Shades Of Deep Purple was released in July 1968 in America. It reached number twenty-four in the US Billboard 200 charts. This was no doubt helped by Hush reaching number four in the US Billboard 100 charts. Two months later, Shades Of Deep Purple reached number fourteen in Britain. For Deep Purple their debut album had been a commercial success and their lives transformed.

After the commercial success of the single Hush and Shades Of Deep Purple, Deep Purple were booked into a gruelling tour of America. Their American record company, Tetragrammaton, decided that Deep Purple should record another album. So Deep Purple headed into the recording studio in September 1968 to record The Book of Taliesyn.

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The Book of Taliesyn.

Time was against Deep Purple. There wasn’t long before their American tour began. Deep Purple only had five new songs written. They had to rely upon cover versions to complete The Book of Taliesyn. Neil Diamond’s Kentucky Woman, Lennon and McCartney’s We Can Work It Out and River Deep, Mountain High completed The Book of Taliesyn. It was released in America in December 1968,

Just like Shades Of Deep Purple, The Book of Taliesyn was a mixture of psychedelia and progressive rock. The only difference was it had a harder edge. Deep Purple’s trademark sound was evolving. Critics seemed to prefer The Book of Taliesyn. It received a much more favourable reception from critics. This was also the case upon  the release of The Book of Taliesyn.

Released in December 1968, The Book of Taliesyn reached number fifty-four in the US Billboard 200. Two singles were released in America. Kentucky Woman reached number thirty eight in the US Billboard 100 charts. Then River Deep, Mountain High stalled at number fifty-three in the US Billboard 100 charts. The Book of Taliesyn charted in Canada and Japan. It seemed word was spreading about Deep Purple. However, in Britain, The Book of Taliesyn failed to chart. That wasn’t the only problem Deep Purple would have.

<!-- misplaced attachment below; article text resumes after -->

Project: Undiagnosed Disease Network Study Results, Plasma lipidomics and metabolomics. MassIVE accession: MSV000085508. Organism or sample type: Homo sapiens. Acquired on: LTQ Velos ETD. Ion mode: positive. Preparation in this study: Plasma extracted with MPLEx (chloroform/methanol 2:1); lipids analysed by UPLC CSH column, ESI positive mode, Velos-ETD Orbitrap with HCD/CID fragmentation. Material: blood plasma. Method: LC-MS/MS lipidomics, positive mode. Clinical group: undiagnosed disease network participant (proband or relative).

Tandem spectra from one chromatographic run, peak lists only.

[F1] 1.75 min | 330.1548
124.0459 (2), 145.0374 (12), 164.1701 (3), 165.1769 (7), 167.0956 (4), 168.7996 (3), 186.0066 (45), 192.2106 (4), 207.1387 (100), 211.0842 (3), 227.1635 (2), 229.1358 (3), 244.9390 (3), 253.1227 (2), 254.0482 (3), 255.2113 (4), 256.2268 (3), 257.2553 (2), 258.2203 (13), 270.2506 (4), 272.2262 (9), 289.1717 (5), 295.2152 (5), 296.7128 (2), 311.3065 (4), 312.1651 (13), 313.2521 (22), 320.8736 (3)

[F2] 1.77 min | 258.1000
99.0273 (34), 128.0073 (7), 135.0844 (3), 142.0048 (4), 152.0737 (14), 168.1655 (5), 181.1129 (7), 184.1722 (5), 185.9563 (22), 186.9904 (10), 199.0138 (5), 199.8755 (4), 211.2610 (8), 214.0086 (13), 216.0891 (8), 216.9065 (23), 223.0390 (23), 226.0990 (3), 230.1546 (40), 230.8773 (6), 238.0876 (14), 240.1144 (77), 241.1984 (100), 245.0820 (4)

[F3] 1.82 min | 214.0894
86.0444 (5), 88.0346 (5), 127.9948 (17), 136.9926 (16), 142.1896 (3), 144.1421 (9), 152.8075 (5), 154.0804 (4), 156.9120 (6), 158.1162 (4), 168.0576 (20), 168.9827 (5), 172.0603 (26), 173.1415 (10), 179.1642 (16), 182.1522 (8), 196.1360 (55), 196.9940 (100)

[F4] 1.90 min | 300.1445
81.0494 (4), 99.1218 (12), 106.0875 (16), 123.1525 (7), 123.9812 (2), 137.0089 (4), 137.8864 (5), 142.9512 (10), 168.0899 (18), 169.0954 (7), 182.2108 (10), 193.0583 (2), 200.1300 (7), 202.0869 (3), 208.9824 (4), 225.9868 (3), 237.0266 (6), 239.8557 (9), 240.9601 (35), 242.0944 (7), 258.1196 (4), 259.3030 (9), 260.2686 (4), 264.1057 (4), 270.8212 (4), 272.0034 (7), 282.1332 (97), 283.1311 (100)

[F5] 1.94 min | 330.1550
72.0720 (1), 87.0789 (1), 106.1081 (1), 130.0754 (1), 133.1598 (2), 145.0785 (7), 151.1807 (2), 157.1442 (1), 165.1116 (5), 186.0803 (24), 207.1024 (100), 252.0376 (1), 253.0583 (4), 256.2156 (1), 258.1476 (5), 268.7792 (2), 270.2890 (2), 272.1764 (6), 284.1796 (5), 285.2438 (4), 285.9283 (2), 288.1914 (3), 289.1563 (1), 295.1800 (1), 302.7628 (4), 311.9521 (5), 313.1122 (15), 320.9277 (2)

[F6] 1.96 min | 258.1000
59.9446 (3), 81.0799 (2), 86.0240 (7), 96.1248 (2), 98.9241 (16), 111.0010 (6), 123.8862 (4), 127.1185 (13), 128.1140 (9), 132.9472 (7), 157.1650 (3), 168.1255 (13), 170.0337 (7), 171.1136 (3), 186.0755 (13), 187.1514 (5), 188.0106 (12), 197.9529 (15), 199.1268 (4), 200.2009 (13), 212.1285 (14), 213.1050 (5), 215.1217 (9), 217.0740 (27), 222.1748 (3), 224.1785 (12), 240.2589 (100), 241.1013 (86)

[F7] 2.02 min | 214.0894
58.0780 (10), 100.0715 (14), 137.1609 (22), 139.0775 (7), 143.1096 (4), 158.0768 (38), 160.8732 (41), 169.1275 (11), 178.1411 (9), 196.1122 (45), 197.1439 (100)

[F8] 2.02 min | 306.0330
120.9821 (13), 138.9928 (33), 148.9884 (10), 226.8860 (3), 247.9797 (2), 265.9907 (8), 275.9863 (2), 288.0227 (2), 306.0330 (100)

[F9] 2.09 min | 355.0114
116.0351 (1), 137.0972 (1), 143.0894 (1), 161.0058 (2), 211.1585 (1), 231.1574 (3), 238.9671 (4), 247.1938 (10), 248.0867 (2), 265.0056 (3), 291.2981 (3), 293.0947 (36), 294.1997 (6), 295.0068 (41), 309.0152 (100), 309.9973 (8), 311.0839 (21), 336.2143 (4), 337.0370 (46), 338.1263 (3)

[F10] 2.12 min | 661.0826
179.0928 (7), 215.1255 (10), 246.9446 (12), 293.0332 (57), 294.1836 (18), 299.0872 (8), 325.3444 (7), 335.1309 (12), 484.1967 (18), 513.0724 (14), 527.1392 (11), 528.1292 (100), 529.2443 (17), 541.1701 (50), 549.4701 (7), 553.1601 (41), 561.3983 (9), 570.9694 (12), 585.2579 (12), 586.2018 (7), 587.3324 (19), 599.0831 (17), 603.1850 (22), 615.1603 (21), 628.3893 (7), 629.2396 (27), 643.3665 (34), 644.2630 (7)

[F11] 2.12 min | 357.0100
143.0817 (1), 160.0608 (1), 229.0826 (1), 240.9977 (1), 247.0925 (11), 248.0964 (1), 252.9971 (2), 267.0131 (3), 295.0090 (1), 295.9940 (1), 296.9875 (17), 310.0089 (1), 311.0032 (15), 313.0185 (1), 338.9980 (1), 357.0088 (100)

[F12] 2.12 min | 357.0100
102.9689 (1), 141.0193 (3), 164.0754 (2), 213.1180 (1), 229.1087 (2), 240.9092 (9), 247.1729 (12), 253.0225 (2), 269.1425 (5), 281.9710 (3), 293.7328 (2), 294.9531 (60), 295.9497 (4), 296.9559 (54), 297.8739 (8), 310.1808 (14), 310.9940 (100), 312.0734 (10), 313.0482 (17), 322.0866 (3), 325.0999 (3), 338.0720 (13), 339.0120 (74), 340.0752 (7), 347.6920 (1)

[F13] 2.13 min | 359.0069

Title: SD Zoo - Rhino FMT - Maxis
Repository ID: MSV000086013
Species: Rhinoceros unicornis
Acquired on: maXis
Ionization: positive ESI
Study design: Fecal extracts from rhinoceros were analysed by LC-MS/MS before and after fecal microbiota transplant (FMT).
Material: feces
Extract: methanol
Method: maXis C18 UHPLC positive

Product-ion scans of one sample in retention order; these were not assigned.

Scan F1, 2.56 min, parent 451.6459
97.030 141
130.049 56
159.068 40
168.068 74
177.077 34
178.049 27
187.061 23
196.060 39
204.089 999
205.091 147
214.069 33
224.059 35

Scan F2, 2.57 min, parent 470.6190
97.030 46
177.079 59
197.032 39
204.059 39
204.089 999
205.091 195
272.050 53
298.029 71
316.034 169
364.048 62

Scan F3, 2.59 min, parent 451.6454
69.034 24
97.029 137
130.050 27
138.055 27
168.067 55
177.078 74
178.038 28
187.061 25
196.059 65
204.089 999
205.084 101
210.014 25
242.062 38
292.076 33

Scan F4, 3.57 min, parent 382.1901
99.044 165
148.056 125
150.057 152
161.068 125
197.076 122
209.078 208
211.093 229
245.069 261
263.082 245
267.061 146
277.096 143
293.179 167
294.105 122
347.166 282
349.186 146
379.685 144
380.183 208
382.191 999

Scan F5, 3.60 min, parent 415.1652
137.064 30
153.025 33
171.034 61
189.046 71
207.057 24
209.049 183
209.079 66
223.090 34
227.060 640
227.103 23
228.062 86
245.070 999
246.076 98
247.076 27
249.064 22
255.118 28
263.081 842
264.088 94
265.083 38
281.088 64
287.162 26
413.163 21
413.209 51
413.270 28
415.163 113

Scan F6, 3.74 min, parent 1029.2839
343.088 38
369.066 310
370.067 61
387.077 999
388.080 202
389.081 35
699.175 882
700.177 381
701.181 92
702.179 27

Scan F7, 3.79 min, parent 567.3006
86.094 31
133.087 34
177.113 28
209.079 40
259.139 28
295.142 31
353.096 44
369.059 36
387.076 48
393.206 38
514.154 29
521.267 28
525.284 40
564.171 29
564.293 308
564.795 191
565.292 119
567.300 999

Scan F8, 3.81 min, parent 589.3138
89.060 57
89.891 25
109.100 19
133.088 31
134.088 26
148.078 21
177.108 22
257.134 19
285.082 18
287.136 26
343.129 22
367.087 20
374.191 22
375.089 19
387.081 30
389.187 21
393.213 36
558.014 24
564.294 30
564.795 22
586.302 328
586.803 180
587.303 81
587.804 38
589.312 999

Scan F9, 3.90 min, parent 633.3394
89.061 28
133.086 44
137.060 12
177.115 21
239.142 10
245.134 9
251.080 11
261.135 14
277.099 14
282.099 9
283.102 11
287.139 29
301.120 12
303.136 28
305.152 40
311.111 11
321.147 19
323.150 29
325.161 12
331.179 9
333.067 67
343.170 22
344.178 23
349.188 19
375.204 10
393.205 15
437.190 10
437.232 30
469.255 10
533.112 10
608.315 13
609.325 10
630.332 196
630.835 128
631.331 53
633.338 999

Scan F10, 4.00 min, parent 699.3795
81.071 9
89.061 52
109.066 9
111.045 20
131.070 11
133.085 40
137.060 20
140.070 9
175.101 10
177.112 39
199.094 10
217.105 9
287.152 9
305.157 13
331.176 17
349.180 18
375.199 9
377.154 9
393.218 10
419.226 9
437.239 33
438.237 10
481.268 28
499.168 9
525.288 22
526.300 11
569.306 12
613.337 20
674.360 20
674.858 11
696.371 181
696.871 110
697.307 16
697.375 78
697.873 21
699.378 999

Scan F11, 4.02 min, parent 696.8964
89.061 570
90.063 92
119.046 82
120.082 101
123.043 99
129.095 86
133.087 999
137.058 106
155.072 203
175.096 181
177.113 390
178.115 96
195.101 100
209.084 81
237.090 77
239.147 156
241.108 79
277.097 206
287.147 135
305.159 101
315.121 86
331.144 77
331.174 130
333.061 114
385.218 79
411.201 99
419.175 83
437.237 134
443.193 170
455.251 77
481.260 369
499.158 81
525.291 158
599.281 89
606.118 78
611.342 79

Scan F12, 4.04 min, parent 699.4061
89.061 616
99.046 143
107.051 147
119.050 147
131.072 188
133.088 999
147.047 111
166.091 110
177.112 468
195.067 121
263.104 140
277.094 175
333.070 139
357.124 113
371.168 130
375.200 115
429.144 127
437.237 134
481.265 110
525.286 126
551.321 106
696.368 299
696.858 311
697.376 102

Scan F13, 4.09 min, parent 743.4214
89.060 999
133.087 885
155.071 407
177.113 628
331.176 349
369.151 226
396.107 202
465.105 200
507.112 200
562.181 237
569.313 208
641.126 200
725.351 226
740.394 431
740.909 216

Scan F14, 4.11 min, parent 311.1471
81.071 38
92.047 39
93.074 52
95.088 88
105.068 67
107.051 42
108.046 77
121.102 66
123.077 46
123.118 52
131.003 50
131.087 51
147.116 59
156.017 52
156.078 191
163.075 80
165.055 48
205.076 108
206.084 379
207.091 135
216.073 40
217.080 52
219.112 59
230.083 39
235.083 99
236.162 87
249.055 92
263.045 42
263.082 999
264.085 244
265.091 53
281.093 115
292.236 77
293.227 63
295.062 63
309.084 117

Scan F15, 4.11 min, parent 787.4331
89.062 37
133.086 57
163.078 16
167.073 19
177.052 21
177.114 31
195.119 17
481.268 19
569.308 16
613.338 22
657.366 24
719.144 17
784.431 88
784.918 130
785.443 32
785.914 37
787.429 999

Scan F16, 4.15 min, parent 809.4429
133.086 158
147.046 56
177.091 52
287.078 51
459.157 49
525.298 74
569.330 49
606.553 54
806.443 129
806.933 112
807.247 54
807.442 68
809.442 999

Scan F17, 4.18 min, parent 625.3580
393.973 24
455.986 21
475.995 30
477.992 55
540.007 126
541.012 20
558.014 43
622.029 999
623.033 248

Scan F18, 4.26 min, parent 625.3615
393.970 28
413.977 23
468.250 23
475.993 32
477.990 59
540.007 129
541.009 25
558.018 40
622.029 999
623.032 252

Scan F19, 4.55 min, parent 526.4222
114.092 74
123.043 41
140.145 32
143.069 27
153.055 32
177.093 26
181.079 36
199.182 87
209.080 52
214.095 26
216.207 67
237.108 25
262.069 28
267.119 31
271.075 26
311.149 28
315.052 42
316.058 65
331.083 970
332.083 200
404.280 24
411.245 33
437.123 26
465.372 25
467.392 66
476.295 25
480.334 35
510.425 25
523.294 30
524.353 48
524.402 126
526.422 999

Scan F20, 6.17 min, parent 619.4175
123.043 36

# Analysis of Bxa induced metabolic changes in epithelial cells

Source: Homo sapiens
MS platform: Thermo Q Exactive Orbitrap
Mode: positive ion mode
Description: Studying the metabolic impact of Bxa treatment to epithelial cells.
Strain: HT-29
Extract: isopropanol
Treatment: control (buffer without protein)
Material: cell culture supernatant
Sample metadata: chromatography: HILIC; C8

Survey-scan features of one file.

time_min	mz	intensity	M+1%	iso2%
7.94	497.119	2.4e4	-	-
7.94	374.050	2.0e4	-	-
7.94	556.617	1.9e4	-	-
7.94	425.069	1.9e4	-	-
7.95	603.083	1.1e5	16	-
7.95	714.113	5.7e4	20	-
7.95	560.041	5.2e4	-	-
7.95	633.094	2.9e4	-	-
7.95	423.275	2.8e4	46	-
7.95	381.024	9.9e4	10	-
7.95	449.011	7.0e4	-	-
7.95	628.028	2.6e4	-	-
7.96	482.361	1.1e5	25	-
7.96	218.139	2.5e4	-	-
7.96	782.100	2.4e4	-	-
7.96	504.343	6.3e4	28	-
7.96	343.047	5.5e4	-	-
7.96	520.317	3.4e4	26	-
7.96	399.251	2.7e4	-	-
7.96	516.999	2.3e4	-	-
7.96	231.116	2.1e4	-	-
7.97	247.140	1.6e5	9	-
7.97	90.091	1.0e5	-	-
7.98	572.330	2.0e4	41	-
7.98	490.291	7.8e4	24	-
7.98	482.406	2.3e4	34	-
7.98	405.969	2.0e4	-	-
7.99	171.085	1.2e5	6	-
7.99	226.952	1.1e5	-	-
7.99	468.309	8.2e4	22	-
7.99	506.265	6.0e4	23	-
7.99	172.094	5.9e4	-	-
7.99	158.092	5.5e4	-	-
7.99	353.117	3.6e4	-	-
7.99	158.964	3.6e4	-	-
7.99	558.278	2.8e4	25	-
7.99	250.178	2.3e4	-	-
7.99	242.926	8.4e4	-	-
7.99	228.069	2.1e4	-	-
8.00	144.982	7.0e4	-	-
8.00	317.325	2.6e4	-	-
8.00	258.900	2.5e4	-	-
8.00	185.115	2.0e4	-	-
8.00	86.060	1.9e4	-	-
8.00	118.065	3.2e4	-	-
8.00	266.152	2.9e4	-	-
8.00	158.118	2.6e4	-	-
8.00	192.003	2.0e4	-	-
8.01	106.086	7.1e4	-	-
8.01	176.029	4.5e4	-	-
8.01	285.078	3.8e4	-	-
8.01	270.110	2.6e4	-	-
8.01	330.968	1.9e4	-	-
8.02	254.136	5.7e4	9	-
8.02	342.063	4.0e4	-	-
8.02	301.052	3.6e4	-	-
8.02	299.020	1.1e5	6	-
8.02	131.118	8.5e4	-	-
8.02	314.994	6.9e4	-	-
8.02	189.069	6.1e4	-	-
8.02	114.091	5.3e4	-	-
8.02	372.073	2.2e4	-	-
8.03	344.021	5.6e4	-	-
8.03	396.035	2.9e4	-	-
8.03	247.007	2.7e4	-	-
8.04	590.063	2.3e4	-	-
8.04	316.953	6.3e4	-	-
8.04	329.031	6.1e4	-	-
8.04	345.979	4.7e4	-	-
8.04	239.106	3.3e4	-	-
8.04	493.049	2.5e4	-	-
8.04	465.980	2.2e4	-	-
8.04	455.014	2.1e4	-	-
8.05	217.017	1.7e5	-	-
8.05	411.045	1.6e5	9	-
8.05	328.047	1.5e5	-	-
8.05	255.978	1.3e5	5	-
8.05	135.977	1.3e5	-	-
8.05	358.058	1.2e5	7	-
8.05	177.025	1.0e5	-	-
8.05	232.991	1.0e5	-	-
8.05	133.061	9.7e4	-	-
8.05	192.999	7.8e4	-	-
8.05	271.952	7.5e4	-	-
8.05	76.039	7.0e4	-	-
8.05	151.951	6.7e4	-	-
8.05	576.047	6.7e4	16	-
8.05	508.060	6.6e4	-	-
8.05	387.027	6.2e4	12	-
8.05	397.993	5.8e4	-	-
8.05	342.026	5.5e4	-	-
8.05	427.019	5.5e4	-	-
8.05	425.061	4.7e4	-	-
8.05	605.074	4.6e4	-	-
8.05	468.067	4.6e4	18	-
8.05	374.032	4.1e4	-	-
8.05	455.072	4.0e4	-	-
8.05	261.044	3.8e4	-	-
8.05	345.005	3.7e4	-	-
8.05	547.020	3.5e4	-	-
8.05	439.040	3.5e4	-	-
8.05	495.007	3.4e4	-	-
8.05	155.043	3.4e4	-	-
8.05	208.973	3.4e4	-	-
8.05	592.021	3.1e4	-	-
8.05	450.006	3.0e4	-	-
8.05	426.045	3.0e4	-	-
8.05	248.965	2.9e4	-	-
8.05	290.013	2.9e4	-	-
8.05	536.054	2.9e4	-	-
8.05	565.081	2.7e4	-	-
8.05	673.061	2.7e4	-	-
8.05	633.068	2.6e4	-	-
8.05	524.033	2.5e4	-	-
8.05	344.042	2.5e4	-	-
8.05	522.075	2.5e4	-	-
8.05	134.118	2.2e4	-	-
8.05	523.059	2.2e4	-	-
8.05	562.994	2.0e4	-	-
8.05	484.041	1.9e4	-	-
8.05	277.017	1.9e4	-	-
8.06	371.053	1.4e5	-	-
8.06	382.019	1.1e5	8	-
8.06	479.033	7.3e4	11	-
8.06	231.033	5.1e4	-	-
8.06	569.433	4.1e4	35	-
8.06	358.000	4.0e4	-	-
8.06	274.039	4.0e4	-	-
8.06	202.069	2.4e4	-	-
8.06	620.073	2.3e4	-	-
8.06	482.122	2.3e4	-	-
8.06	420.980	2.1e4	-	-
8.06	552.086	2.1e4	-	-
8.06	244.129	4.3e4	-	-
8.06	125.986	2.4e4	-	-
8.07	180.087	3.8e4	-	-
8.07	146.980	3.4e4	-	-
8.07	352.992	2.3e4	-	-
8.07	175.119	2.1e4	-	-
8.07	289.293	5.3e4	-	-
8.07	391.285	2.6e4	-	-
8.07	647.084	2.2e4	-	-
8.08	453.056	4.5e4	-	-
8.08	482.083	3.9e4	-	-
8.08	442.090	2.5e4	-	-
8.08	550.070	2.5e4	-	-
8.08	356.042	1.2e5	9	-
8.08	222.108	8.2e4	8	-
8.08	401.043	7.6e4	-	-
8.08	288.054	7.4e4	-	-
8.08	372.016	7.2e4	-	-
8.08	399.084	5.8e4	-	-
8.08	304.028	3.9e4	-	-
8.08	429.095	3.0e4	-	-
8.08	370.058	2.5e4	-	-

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Deep Purple.

By 1969, Deep Purple were becoming a tight, talented band. Onstage and in the studio, they were growing and evolving. This included as songwriters. Although they’d only been together just over a year, they were a much better band. They’d released two albums and toured constantly. There was a problem though. Which direction should their music take?

Some members of Deep Purple wanted their music to take on a rawer, harder sound. This didn’t please everyone. Lead vocalist Rod Evans and bassist Nick Simper were in the minority. Organist Jon Lord, guitarist Richie Blackmore and drummer Nick Paice wanted the band to change direction. With the band split, this wasn’t the best way to prepare for the recording of their third album Deep Purple.

For Deep Purple, the band were keen to turn their back on cover versions. Deep Purple only featured one cover version, Donavon’s Lalena. The eight tracks were all written by members of Deep Purple. Just like their first two albums, Deep Purple would be produced by Derek Lawrence.